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Biological Control

Biological control involves organisms (usually insects, but can include livestock grazing) that are deliberately introduced in an area to control invasive species. The aim of biological control is not eradication, but rather to exert enough pressure on a species to reduce its abundance to acceptable levels (Wilson and McCaffrey 1999). Biological control works best for:

  • reducing seed production or weakening plants;

  • large, dense infestations where other control methods are not cost-effective; and

  • situations where a reduced but effectively permanent presence of an invasive species is acceptable.

Livestock grazing is most useful for:

  • invasive plants that are palatable (at least at some point during the year) and non-toxic to livestock;

  • low level, widespread invasive species infestations where other control techniques are not cost-effective; and

  • areas accessible to livestock (goats, sheep, and cattle) that have adequate water and fencing.

Buffelgrass is generally not controlled by livestock grazing alone. If this method of control is selected for use, a combination of other integrated management approaches must be implemented to achieve control. For example, livestock grazing may be useful for stimulating buffelgrass plant growth prior to a chemical treatment during certain periods of the year when the plant is actively growing. Insect biological control for buffelgrass is currently not available, and no known research has been undertaken to determine a biological control agent for this invasive grass. Works Cited: Wilson, L.M. and J.P. McCaffrey. 1999. Biological control of noxious rangeland weeds. Pp. 97-115. In: R.L. Sheley and J.K. Petroff (eds.). Biology and Management of Noxious Rangeland Weeds. Oregon State University Press. Corvallis, Oregon. 438pp.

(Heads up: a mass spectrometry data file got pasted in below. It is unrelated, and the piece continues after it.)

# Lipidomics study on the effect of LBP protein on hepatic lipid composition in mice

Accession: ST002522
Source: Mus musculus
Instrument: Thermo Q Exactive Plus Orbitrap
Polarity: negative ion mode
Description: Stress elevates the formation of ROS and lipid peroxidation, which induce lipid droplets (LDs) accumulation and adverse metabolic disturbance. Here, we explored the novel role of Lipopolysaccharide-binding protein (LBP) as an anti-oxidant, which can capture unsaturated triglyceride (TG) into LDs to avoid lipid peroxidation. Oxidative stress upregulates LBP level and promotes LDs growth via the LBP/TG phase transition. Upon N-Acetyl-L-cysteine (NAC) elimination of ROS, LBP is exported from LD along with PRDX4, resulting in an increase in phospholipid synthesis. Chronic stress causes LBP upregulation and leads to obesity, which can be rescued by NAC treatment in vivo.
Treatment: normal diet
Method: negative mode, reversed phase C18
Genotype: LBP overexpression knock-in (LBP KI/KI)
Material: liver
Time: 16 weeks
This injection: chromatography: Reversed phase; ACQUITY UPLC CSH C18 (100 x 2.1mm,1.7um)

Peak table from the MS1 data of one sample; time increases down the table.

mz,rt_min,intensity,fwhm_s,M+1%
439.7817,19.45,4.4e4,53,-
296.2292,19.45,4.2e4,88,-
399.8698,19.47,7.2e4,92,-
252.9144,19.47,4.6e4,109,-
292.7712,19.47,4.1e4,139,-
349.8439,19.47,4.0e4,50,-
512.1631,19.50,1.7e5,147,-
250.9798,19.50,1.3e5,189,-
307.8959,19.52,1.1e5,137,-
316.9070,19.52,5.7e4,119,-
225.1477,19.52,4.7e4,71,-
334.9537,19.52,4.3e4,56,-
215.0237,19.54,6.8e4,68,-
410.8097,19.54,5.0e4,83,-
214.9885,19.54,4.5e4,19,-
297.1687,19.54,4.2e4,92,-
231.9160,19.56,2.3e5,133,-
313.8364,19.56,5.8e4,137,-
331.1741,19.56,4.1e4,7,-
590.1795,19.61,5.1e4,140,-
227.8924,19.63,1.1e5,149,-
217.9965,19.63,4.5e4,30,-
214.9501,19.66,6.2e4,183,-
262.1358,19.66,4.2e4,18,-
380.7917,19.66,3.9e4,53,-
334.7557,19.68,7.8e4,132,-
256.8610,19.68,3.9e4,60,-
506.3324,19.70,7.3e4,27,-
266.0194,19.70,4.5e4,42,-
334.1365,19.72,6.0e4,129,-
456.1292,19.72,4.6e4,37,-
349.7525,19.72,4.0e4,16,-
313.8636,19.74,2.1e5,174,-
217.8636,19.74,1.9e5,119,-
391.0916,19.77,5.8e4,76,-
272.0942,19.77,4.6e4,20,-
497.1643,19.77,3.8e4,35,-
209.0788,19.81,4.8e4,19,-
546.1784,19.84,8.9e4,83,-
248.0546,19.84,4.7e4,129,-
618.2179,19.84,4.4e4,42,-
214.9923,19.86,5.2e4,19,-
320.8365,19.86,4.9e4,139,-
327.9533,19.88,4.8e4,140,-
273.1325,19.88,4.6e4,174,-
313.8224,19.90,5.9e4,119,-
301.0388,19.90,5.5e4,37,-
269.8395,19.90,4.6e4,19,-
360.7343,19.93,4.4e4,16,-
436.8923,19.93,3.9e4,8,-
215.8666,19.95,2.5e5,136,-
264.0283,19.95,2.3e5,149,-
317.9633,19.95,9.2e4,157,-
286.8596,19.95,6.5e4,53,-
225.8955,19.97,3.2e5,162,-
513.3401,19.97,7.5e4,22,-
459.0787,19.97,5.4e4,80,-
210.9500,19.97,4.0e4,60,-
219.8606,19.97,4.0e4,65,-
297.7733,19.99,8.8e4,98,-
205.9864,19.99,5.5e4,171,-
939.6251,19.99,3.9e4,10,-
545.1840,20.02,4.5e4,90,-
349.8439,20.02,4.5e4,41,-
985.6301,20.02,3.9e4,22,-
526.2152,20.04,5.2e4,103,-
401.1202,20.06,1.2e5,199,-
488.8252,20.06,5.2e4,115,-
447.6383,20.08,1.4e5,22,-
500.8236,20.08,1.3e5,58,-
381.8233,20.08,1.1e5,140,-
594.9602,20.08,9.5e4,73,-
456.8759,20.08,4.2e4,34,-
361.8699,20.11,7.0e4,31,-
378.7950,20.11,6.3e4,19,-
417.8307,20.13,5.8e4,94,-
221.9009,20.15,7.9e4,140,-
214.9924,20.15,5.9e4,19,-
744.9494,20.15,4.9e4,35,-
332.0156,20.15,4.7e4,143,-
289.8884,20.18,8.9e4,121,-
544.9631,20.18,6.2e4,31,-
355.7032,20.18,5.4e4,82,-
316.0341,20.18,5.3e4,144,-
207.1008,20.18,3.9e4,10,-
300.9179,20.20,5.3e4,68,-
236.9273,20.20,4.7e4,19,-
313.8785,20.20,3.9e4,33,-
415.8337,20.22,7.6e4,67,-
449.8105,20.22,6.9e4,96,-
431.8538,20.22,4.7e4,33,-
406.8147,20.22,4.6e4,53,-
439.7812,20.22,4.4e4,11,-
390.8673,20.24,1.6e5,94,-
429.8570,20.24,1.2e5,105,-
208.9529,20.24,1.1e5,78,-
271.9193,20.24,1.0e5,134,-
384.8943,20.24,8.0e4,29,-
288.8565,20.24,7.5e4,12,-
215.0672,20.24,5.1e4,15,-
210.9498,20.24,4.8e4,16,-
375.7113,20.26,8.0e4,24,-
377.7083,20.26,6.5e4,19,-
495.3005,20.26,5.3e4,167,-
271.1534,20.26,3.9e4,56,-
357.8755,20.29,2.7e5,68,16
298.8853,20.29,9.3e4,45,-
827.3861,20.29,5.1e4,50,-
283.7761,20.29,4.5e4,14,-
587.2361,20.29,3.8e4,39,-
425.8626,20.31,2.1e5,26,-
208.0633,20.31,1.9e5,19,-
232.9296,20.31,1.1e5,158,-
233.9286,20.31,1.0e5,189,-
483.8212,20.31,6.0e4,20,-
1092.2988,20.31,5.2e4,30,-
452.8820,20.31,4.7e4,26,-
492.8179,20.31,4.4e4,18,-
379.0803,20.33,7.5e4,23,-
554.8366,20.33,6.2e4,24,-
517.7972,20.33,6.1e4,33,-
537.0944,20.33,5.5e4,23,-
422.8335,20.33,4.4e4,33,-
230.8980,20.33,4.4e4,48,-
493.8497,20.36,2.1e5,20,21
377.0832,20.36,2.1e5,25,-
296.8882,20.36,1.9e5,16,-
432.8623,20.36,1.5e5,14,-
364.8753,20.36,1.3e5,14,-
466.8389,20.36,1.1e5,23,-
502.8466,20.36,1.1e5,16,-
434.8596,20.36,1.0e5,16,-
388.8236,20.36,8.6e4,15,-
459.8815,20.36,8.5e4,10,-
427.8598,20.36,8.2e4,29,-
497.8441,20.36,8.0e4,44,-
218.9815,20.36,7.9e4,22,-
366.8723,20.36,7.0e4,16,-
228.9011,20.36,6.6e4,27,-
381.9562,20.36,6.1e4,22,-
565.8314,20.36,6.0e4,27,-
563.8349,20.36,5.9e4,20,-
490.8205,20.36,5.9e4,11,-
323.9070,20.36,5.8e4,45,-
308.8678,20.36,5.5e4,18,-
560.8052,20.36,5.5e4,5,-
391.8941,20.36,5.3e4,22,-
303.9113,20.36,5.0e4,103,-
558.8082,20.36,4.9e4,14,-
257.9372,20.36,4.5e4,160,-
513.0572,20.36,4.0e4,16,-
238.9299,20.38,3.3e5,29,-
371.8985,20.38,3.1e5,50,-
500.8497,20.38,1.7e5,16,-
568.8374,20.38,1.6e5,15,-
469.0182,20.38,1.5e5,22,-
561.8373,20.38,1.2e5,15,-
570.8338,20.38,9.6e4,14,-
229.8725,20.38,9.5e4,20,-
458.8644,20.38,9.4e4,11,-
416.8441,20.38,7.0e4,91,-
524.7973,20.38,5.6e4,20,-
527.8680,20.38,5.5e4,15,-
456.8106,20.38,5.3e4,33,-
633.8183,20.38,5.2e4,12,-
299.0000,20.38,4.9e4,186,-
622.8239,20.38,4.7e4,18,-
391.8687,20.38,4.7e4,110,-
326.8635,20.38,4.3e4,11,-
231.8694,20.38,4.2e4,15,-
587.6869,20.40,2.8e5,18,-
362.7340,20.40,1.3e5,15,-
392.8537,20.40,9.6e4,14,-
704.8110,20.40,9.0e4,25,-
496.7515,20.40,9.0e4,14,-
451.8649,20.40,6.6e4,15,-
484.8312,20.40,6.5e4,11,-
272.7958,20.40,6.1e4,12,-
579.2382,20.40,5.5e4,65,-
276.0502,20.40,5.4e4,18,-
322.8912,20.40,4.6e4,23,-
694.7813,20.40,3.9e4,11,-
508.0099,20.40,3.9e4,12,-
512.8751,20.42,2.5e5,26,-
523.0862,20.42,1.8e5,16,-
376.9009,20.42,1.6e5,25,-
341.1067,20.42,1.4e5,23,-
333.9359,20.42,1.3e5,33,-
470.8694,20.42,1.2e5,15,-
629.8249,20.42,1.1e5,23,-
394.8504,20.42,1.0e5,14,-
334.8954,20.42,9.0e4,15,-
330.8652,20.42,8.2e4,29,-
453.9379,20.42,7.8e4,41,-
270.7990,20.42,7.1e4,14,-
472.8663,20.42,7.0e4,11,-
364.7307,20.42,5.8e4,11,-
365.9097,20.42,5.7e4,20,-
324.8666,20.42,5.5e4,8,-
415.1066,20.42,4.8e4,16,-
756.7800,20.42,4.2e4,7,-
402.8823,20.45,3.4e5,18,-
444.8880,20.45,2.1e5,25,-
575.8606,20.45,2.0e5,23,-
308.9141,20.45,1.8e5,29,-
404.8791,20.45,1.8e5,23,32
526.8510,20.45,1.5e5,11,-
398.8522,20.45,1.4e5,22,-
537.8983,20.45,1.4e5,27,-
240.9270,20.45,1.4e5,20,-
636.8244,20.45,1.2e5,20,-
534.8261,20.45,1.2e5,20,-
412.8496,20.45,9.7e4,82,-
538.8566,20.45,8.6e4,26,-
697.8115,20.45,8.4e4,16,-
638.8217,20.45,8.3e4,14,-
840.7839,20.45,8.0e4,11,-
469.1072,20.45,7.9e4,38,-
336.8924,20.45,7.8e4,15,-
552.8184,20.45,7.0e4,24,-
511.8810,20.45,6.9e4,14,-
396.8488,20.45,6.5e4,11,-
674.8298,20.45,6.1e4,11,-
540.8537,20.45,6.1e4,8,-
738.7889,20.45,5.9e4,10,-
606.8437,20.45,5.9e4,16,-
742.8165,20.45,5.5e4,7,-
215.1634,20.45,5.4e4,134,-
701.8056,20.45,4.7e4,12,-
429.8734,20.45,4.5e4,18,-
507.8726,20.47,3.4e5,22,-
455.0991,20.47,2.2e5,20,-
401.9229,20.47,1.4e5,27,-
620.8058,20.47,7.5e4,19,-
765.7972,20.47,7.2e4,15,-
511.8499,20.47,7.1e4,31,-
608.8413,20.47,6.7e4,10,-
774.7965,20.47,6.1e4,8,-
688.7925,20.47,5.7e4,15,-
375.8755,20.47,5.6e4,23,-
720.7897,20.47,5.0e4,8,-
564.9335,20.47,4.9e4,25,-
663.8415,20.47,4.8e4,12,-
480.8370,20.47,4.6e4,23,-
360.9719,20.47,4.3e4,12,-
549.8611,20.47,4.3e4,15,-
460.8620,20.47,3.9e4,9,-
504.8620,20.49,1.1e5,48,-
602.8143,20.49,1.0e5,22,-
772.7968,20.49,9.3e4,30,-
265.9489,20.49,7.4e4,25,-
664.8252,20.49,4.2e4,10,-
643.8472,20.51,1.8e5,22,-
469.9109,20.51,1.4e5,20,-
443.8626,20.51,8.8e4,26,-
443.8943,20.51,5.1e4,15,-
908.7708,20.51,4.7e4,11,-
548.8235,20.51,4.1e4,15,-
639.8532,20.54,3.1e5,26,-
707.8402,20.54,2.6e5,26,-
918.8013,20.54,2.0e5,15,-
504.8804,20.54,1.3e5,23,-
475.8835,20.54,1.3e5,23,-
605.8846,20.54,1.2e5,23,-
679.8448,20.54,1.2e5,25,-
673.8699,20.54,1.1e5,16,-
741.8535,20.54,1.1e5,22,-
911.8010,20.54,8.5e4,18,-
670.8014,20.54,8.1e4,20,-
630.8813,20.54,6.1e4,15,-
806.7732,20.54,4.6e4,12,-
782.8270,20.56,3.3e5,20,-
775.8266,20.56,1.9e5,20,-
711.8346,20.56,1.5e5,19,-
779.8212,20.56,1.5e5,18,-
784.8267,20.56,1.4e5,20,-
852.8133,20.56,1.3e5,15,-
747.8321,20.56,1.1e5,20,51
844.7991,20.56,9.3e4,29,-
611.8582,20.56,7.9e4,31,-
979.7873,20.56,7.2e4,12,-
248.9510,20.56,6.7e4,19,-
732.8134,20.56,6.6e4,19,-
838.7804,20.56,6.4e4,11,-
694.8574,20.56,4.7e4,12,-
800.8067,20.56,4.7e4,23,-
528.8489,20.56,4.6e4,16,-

Examples of biocontrol in other plants